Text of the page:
Growing Sweet Potatoes – by Mark Govan, host of “Florida Gardening” heard on 970WFLA
Daytime temperatures in the upper eighties and low nineties severely limit choices we have to grow in the garden. One of my favorite plants, the sweet potato, is easy to grow and a great choice for summer gardens. Sweet potatoes have a very long planting season with some people starting theirs in early March, while others will wait for the heat during the summer in June. Luckily, sweet potatoes will grow in just about any soil as long as you work in a little compost or peat. This week I will explain to you how to grow the “slips” you will use to start your garden and/or where you can purchase them. I will also tell you how to prepare your soil to give you a great crop of sweet potatoes. You need to begin planting now, so let’s get started.
Growing your own starter slips is easy. Select a good-sized sweet potato and stand it on end in a glass of water, pointy side up. Sometimes, you may need to use toothpicks to hold it from falling over. In a few short weeks, your potato will start growing short vines. When these growths or slips as we call them are at least six inches long, break them off at the base and put them into a small cup or vase. Add a small amount of water to cover the bottom of the slips. In about a week, they will start producing roots. When the roots look pretty thick, separate the slips and plant them into the garden by following my steps on preparing your garden below.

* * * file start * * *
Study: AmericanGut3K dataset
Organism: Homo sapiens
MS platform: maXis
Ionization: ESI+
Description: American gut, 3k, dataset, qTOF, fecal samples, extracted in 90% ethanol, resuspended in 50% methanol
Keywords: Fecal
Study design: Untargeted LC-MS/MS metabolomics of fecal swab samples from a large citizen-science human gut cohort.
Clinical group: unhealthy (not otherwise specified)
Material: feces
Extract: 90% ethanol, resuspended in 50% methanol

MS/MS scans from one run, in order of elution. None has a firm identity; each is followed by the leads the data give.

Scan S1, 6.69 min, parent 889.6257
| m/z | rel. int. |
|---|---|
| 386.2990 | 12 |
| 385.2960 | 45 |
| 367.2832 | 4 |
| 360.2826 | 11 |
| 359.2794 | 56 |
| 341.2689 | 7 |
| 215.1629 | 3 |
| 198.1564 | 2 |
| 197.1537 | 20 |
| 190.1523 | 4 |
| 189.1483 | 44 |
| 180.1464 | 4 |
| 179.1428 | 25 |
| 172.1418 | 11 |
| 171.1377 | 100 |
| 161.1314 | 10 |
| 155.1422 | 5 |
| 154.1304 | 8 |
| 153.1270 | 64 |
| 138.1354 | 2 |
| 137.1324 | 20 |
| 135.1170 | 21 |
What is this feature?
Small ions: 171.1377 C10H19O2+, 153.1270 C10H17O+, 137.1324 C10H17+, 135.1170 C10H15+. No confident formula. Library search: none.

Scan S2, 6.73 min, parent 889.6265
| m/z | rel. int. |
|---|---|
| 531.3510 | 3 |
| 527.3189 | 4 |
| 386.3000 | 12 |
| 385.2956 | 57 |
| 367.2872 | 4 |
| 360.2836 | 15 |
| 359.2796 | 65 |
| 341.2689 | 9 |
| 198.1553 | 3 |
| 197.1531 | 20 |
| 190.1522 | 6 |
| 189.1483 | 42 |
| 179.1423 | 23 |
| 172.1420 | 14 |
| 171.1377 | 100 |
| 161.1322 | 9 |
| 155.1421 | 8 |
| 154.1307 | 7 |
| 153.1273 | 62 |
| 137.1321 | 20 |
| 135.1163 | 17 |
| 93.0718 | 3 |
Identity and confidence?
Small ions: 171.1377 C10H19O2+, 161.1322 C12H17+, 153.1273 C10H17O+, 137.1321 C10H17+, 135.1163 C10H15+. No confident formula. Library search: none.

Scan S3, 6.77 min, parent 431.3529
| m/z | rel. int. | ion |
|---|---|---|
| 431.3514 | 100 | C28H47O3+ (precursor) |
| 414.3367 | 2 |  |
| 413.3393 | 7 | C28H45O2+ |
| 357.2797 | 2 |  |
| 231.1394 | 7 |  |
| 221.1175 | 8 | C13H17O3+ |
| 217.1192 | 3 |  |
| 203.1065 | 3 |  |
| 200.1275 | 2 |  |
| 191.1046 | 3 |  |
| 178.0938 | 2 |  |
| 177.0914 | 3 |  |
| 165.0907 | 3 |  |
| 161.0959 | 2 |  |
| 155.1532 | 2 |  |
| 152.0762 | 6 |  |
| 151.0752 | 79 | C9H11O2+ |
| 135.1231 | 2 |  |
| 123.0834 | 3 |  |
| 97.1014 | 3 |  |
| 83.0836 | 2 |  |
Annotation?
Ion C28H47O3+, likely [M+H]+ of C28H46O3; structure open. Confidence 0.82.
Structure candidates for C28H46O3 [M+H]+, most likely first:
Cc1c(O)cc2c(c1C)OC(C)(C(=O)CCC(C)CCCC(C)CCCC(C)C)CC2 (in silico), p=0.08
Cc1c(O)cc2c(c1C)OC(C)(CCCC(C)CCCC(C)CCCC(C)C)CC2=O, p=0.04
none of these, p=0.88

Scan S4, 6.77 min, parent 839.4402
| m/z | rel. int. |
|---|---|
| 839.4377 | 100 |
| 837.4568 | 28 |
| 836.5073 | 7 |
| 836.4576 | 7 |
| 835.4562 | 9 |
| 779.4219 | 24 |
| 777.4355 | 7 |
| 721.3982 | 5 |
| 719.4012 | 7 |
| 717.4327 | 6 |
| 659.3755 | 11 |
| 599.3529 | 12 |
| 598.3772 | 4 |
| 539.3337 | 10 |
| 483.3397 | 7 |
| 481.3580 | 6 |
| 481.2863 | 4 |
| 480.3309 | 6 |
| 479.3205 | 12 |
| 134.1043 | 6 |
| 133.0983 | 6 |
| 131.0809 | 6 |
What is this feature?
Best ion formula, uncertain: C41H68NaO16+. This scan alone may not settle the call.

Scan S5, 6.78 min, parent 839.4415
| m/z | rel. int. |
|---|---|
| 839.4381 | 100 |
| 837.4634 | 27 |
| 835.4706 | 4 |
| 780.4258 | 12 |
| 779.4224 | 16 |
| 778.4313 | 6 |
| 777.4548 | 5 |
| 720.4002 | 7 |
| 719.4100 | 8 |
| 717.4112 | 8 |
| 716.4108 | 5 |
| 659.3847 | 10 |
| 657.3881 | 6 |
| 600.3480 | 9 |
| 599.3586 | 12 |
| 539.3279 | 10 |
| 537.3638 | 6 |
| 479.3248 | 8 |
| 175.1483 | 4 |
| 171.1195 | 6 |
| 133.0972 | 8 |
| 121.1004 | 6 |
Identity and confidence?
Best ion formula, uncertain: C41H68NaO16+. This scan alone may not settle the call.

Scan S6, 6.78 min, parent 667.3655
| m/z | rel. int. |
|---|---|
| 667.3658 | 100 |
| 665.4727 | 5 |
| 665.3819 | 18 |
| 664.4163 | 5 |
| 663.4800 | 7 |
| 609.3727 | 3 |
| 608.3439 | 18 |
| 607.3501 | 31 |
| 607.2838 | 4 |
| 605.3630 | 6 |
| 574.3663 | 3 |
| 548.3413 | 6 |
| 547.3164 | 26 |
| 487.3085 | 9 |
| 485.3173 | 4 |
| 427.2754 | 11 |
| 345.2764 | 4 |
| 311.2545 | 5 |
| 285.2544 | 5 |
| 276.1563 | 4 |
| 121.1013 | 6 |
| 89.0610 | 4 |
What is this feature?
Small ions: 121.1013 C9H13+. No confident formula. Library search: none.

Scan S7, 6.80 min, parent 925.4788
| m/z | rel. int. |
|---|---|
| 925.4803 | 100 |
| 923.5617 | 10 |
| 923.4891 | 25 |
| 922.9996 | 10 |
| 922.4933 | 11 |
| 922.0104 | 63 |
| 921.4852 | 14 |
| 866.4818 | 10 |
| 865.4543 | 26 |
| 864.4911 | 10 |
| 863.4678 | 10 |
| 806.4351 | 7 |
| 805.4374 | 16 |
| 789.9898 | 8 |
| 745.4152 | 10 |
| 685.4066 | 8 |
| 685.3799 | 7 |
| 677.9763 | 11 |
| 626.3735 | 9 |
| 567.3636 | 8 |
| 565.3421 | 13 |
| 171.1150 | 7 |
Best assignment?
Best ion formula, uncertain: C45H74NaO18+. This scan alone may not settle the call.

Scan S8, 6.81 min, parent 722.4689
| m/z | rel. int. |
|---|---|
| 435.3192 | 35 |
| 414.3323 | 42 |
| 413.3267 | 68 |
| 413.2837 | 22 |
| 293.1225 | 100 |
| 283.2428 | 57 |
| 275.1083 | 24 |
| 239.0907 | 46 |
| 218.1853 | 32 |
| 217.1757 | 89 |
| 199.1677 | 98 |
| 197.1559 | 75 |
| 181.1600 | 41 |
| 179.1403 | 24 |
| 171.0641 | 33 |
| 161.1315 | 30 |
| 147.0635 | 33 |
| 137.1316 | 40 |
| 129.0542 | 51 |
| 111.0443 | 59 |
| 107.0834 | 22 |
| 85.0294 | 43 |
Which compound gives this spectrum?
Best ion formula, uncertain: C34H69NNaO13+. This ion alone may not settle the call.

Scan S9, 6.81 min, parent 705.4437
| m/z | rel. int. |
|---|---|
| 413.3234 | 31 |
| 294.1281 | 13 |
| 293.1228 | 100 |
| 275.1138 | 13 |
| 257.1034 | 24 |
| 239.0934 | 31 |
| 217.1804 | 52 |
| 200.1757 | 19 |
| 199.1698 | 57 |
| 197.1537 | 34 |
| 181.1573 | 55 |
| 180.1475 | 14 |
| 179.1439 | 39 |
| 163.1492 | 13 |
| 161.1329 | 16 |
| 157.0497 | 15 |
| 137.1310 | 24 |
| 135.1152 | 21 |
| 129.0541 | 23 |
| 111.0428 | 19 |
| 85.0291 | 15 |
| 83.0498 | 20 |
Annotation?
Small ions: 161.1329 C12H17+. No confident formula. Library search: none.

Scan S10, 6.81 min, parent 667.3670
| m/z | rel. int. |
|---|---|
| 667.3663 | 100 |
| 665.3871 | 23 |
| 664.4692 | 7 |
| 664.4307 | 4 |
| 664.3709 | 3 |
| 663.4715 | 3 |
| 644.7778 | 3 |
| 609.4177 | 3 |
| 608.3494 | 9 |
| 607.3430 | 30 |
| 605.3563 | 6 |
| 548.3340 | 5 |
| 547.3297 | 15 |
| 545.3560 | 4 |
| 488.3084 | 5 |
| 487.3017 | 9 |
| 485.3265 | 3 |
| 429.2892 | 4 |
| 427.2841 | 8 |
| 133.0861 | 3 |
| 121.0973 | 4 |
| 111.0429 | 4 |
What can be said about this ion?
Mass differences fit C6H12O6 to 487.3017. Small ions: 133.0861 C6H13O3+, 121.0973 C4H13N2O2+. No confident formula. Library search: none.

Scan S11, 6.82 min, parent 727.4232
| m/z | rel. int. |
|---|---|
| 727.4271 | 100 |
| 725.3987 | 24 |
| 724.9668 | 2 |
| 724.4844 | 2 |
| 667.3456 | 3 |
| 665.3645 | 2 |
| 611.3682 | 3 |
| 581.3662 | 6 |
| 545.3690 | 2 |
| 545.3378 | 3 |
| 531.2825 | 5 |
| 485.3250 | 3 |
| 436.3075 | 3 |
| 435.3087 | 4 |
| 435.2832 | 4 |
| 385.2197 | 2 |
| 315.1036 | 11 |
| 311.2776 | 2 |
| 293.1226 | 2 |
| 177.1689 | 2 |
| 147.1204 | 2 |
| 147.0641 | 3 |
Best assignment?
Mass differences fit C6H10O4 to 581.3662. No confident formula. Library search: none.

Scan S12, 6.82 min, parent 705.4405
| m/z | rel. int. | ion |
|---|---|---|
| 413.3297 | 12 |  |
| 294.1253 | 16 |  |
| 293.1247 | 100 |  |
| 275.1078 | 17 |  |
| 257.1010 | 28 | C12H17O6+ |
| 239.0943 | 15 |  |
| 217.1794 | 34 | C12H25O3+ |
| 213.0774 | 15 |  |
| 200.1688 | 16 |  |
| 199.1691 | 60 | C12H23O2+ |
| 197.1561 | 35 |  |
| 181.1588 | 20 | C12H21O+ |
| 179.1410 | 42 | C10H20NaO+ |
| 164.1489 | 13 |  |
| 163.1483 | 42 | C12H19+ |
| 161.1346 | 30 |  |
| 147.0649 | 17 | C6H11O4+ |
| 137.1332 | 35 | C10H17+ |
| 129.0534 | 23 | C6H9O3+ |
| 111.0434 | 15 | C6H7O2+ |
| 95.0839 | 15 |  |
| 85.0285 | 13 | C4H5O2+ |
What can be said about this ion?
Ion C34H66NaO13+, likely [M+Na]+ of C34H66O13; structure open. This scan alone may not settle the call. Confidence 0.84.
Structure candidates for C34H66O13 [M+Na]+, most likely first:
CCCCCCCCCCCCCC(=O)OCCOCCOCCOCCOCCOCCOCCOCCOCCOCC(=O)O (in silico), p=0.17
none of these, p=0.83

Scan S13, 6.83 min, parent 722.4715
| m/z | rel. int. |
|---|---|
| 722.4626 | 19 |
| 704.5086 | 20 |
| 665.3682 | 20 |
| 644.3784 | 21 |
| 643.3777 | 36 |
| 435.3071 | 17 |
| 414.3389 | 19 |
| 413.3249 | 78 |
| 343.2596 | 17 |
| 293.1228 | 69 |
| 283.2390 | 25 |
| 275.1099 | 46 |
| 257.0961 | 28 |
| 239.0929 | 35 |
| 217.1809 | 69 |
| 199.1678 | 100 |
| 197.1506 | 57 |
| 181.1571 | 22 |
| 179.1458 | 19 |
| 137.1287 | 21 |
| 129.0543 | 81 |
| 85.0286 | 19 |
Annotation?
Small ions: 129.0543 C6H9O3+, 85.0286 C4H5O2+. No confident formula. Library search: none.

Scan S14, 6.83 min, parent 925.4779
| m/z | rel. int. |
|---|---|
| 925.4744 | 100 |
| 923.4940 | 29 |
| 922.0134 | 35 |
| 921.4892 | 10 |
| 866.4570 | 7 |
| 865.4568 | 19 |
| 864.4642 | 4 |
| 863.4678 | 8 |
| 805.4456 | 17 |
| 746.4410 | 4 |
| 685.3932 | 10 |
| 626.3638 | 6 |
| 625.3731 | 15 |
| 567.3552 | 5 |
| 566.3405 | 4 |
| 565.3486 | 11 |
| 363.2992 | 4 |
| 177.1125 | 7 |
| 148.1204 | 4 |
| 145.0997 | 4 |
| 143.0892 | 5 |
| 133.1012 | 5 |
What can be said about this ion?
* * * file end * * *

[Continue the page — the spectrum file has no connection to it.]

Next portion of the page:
Those of you that do not want to wait to grow your own slips, which could take three to four weeks, may want to stop by your local garden center and see if they have any available. Some garden centers order slips from their suppliers for public consumption. These centers may want you to pre-pay for these slips because they do not last long on the shelf. Once the slips are delivered to the store, they will call you to pick them up. This way, you can put them directly into the garden. A few stores even carry some of the hard to find cultivars of sweet potatoes so check around. By pre-ordering your slips for delivery on a certain date; you will have plenty of time to prepare your garden for planting.